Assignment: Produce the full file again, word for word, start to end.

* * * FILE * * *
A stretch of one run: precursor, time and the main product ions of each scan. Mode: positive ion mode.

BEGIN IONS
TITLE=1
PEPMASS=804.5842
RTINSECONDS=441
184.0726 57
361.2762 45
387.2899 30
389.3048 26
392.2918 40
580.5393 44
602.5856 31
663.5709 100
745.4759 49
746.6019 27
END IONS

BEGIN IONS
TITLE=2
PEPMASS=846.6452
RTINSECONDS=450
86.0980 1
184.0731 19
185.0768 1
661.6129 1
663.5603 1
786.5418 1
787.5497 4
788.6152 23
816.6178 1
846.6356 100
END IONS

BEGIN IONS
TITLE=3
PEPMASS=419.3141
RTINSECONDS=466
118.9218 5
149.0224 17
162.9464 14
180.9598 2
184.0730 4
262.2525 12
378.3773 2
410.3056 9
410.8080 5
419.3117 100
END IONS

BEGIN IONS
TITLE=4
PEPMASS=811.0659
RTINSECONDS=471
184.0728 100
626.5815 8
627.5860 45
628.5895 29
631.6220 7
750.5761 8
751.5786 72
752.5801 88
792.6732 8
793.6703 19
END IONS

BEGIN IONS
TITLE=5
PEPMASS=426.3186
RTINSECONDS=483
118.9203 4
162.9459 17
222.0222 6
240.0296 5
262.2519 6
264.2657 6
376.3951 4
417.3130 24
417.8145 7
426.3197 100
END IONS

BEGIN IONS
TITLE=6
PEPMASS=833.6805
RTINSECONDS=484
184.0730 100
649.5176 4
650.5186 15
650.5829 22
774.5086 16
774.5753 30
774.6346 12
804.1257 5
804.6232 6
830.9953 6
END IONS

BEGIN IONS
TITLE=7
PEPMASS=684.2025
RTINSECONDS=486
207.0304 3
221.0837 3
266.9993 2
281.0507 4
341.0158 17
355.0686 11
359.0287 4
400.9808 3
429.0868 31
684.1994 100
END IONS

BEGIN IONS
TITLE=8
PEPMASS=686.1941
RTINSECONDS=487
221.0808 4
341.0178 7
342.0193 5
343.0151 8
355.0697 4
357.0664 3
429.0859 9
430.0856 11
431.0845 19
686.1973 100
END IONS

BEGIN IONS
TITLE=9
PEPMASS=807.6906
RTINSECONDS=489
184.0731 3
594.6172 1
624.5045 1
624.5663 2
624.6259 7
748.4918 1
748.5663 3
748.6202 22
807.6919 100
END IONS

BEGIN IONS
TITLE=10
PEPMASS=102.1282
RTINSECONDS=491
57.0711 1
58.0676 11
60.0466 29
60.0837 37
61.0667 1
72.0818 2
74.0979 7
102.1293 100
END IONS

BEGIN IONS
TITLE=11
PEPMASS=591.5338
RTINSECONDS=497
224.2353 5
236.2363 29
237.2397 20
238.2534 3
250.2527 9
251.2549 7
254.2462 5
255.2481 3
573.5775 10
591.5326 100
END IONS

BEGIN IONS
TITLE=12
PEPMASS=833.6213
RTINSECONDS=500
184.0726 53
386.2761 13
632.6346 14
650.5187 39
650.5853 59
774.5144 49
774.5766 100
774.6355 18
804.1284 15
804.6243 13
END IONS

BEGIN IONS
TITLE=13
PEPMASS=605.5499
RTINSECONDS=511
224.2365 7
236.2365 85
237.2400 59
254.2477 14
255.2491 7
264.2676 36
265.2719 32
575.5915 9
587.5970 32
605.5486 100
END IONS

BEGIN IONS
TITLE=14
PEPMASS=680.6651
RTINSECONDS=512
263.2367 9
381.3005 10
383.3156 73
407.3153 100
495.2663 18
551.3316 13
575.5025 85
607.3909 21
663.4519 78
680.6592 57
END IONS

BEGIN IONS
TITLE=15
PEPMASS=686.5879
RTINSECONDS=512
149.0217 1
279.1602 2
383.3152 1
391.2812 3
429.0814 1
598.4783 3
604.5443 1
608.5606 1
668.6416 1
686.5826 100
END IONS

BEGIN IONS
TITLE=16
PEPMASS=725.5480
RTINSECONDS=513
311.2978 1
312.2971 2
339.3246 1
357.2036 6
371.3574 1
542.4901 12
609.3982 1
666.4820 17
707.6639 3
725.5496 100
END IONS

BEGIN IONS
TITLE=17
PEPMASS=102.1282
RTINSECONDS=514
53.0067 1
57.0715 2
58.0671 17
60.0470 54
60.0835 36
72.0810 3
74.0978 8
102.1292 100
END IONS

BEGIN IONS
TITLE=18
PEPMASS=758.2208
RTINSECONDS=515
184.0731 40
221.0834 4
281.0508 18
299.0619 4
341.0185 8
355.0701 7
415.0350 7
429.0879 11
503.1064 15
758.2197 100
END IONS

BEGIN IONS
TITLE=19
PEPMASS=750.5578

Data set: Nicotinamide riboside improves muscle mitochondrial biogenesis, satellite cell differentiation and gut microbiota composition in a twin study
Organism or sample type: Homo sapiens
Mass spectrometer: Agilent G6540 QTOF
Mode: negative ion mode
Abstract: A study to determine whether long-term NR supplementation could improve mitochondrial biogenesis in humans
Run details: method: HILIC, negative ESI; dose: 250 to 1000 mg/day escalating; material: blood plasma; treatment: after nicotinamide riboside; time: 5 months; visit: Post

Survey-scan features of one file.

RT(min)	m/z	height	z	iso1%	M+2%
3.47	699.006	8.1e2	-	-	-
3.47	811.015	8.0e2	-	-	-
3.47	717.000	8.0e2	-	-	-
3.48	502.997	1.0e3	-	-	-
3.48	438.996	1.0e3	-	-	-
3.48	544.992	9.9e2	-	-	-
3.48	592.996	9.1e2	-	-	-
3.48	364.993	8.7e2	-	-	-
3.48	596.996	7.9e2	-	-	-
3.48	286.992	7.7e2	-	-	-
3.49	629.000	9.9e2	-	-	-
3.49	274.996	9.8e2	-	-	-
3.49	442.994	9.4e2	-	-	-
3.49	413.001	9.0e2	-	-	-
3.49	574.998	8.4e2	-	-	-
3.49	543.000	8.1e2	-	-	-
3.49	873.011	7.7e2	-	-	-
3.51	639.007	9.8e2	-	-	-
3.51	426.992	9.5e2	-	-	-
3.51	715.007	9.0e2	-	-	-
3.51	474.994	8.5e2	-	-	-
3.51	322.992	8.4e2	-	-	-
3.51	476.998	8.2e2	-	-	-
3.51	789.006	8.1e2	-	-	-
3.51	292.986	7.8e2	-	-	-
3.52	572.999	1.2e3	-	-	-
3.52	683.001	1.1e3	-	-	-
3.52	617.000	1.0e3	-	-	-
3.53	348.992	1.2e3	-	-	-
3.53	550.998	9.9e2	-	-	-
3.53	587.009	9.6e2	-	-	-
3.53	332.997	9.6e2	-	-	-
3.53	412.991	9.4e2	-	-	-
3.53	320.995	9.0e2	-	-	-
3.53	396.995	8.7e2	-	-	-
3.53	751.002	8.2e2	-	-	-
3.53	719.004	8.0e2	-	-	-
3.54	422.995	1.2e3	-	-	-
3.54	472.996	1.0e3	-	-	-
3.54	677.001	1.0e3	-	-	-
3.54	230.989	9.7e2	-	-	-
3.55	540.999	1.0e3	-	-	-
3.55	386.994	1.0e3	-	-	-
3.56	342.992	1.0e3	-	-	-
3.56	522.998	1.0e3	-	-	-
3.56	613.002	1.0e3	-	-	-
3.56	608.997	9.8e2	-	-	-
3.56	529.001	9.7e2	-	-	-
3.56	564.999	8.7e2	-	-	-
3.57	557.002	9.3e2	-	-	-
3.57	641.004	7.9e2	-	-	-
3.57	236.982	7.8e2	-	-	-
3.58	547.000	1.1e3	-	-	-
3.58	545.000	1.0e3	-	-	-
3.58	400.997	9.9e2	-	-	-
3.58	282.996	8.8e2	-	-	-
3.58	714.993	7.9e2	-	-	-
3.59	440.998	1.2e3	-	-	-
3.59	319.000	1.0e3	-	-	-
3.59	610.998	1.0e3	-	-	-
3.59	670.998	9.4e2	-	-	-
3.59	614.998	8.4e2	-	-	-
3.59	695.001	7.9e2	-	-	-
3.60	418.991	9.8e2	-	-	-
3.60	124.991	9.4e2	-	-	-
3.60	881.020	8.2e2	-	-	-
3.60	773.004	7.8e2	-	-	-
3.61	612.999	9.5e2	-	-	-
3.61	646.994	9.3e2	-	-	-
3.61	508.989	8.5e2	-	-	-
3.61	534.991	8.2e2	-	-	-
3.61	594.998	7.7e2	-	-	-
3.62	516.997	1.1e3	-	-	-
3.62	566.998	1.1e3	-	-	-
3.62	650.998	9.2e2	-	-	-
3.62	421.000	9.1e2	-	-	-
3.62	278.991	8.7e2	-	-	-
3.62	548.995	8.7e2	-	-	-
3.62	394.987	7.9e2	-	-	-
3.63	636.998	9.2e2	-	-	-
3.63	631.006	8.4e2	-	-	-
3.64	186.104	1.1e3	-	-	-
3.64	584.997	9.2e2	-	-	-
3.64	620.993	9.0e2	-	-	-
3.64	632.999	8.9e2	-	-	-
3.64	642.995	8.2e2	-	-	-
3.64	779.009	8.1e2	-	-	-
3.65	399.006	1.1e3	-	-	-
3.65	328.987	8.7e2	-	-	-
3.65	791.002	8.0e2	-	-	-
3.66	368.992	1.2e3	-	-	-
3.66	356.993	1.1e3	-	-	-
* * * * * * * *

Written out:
A stretch of one run: precursor, time and the main product ions of each scan. Mode: positive ion mode.

BEGIN IONS
TITLE=1
PEPMASS=804.5842
RTINSECONDS=441
184.0726 57
361.2762 45
387.2899 30
389.3048 26
392.2918 40
580.5393 44
602.5856 31
663.5709 100
745.4759 49
746.6019 27
END IONS

BEGIN IONS
TITLE=2
PEPMASS=846.6452
RTINSECONDS=450
86.0980 1
184.0731 19
185.0768 1
661.6129 1
663.5603 1
786.5418 1
787.5497 4
788.6152 23
816.6178 1
846.6356 100
END IONS

BEGIN IONS
TITLE=3
PEPMASS=419.3141
RTINSECONDS=466
118.9218 5
149.0224 17
162.9464 14
180.9598 2
184.0730 4
262.2525 12
378.3773 2
410.3056 9
410.8080 5
419.3117 100
END IONS

BEGIN IONS
TITLE=4
PEPMASS=811.0659
RTINSECONDS=471
184.0728 100
626.5815 8
627.5860 45
628.5895 29
631.6220 7
750.5761 8
751.5786 72
752.5801 88
792.6732 8
793.6703 19
END IONS

BEGIN IONS
TITLE=5
PEPMASS=426.3186
RTINSECONDS=483
118.9203 4
162.9459 17
222.0222 6
240.0296 5
262.2519 6
264.2657 6
376.3951 4
417.3130 24
417.8145 7
426.3197 100
END IONS

BEGIN IONS
TITLE=6
PEPMASS=833.6805
RTINSECONDS=484
184.0730 100
649.5176 4
650.5186 15
650.5829 22
774.5086 16
774.5753 30
774.6346 12
804.1257 5
804.6232 6
830.9953 6
END IONS

BEGIN IONS
TITLE=7
PEPMASS=684.2025
RTINSECONDS=486
207.0304 3
221.0837 3
266.9993 2
281.0507 4
341.0158 17
355.0686 11
359.0287 4
400.9808 3
429.0868 31
684.1994 100
END IONS

BEGIN IONS
TITLE=8
PEPMASS=686.1941
RTINSECONDS=487
221.0808 4
341.0178 7
342.0193 5
343.0151 8
355.0697 4
357.0664 3
429.0859 9
430.0856 11
431.0845 19
686.1973 100
END IONS

BEGIN IONS
TITLE=9
PEPMASS=807.6906
RTINSECONDS=489
184.0731 3
594.6172 1
624.5045 1
624.5663 2
624.6259 7
748.4918 1
748.5663 3
748.6202 22
807.6919 100
END IONS

BEGIN IONS
TITLE=10
PEPMASS=102.1282
RTINSECONDS=491
57.0711 1
58.0676 11
60.0466 29
60.0837 37
61.0667 1
72.0818 2
74.0979 7
102.1293 100
END IONS

BEGIN IONS
TITLE=11
PEPMASS=591.5338
RTINSECONDS=497
224.2353 5
236.2363 29
237.2397 20
238.2534 3
250.2527 9
251.2549 7
254.2462 5
255.2481 3
573.5775 10
591.5326 100
END IONS

BEGIN IONS
TITLE=12
PEPMASS=833.6213
RTINSECONDS=500
184.0726 53
386.2761 13
632.6346 14
650.5187 39
650.5853 59
774.5144 49
774.5766 100
774.6355 18
804.1284 15
804.6243 13
END IONS

BEGIN IONS
TITLE=13
PEPMASS=605.5499
RTINSECONDS=511
224.2365 7
236.2365 85
237.2400 59
254.2477 14
255.2491 7
264.2676 36
265.2719 32
575.5915 9
587.5970 32
605.5486 100
END IONS

BEGIN IONS
TITLE=14
PEPMASS=680.6651
RTINSECONDS=512
263.2367 9
381.3005 10
383.3156 73
407.3153 100
495.2663 18
551.3316 13
575.5025 85
607.3909 21
663.4519 78
680.6592 57
END IONS

BEGIN IONS
TITLE=15
PEPMASS=686.5879
RTINSECONDS=512
149.0217 1
279.1602 2
383.3152 1
391.2812 3
429.0814 1
598.4783 3
604.5443 1
608.5606 1
668.6416 1
686.5826 100
END IONS

BEGIN IONS
TITLE=16
PEPMASS=725.5480
RTINSECONDS=513
311.2978 1
312.2971 2
339.3246 1
357.2036 6
371.3574 1
542.4901 12
609.3982 1
666.4820 17
707.6639 3
725.5496 100
END IONS

BEGIN IONS
TITLE=17
PEPMASS=102.1282
RTINSECONDS=514
53.0067 1
57.0715 2
58.0671 17
60.0470 54
60.0835 36
72.0810 3
74.0978 8
102.1292 100
END IONS

BEGIN IONS
TITLE=18
PEPMASS=758.2208
RTINSECONDS=515
184.0731 40
221.0834 4
281.0508 18
299.0619 4
341.0185 8
355.0701 7
415.0350 7
429.0879 11
503.1064 15
758.2197 100
END IONS

BEGIN IONS
TITLE=19
PEPMASS=750.5578

Data set: Nicotinamide riboside improves muscle mitochondrial biogenesis, satellite cell differentiation and gut microbiota composition in a twin study
Organism or sample type: Homo sapiens
Mass spectrometer: Agilent G6540 QTOF
Mode: negative ion mode
Abstract: A study to determine whether long-term NR supplementation could improve mitochondrial biogenesis in humans
Run details: method: HILIC, negative ESI; dose: 250 to 1000 mg/day escalating; material: blood plasma; treatment: after nicotinamide riboside; time: 5 months; visit: Post

Survey-scan features of one file.

RT(min)	m/z	height	z	iso1%	M+2%
3.47	699.006	8.1e2	-	-	-
3.47	811.015	8.0e2	-	-	-
3.47	717.000	8.0e2	-	-	-
3.48	502.997	1.0e3	-	-	-
3.48	438.996	1.0e3	-	-	-
3.48	544.992	9.9e2	-	-	-
3.48	592.996	9.1e2	-	-	-
3.48	364.993	8.7e2	-	-	-
3.48	596.996	7.9e2	-	-	-
3.48	286.992	7.7e2	-	-	-
3.49	629.000	9.9e2	-	-	-
3.49	274.996	9.8e2	-	-	-
3.49	442.994	9.4e2	-	-	-
3.49	413.001	9.0e2	-	-	-
3.49	574.998	8.4e2	-	-	-
3.49	543.000	8.1e2	-	-	-
3.49	873.011	7.7e2	-	-	-
3.51	639.007	9.8e2	-	-	-
3.51	426.992	9.5e2	-	-	-
3.51	715.007	9.0e2	-	-	-
3.51	474.994	8.5e2	-	-	-
3.51	322.992	8.4e2	-	-	-
3.51	476.998	8.2e2	-	-	-
3.51	789.006	8.1e2	-	-	-
3.51	292.986	7.8e2	-	-	-
3.52	572.999	1.2e3	-	-	-
3.52	683.001	1.1e3	-	-	-
3.52	617.000	1.0e3	-	-	-
3.53	348.992	1.2e3	-	-	-
3.53	550.998	9.9e2	-	-	-
3.53	587.009	9.6e2	-	-	-
3.53	332.997	9.6e2	-	-	-
3.53	412.991	9.4e2	-	-	-
3.53	320.995	9.0e2	-	-	-
3.53	396.995	8.7e2	-	-	-
3.53	751.002	8.2e2	-	-	-
3.53	719.004	8.0e2	-	-	-
3.54	422.995	1.2e3	-	-	-
3.54	472.996	1.0e3	-	-	-
3.54	677.001	1.0e3	-	-	-
3.54	230.989	9.7e2	-	-	-
3.55	540.999	1.0e3	-	-	-
3.55	386.994	1.0e3	-	-	-
3.56	342.992	1.0e3	-	-	-
3.56	522.998	1.0e3	-	-	-
3.56	613.002	1.0e3	-	-	-
3.56	608.997	9.8e2	-	-	-
3.56	529.001	9.7e2	-	-	-
3.56	564.999	8.7e2	-	-	-
3.57	557.002	9.3e2	-	-	-
3.57	641.004	7.9e2	-	-	-
3.57	236.982	7.8e2	-	-	-
3.58	547.000	1.1e3	-	-	-
3.58	545.000	1.0e3	-	-	-
3.58	400.997	9.9e2	-	-	-
3.58	282.996	8.8e2	-	-	-
3.58	714.993	7.9e2	-	-	-
3.59	440.998	1.2e3	-	-	-
3.59	319.000	1.0e3	-	-	-
3.59	610.998	1.0e3	-	-	-
3.59	670.998	9.4e2	-	-	-
3.59	614.998	8.4e2	-	-	-
3.59	695.001	7.9e2	-	-	-
3.60	418.991	9.8e2	-	-	-
3.60	124.991	9.4e2	-	-	-
3.60	881.020	8.2e2	-	-	-
3.60	773.004	7.8e2	-	-	-
3.61	612.999	9.5e2	-	-	-
3.61	646.994	9.3e2	-	-	-
3.61	508.989	8.5e2	-	-	-
3.61	534.991	8.2e2	-	-	-
3.61	594.998	7.7e2	-	-	-
3.62	516.997	1.1e3	-	-	-
3.62	566.998	1.1e3	-	-	-
3.62	650.998	9.2e2	-	-	-
3.62	421.000	9.1e2	-	-	-
3.62	278.991	8.7e2	-	-	-
3.62	548.995	8.7e2	-	-	-
3.62	394.987	7.9e2	-	-	-
3.63	636.998	9.2e2	-	-	-
3.63	631.006	8.4e2	-	-	-
3.64	186.104	1.1e3	-	-	-
3.64	584.997	9.2e2	-	-	-
3.64	620.993	9.0e2	-	-	-
3.64	632.999	8.9e2	-	-	-
3.64	642.995	8.2e2	-	-	-
3.64	779.009	8.1e2	-	-	-
3.65	399.006	1.1e3	-	-	-
3.65	328.987	8.7e2	-	-	-
3.65	791.002	8.0e2	-	-	-
3.66	368.992	1.2e3	-	-	-
3.66	356.993	1.1e3	-	-	-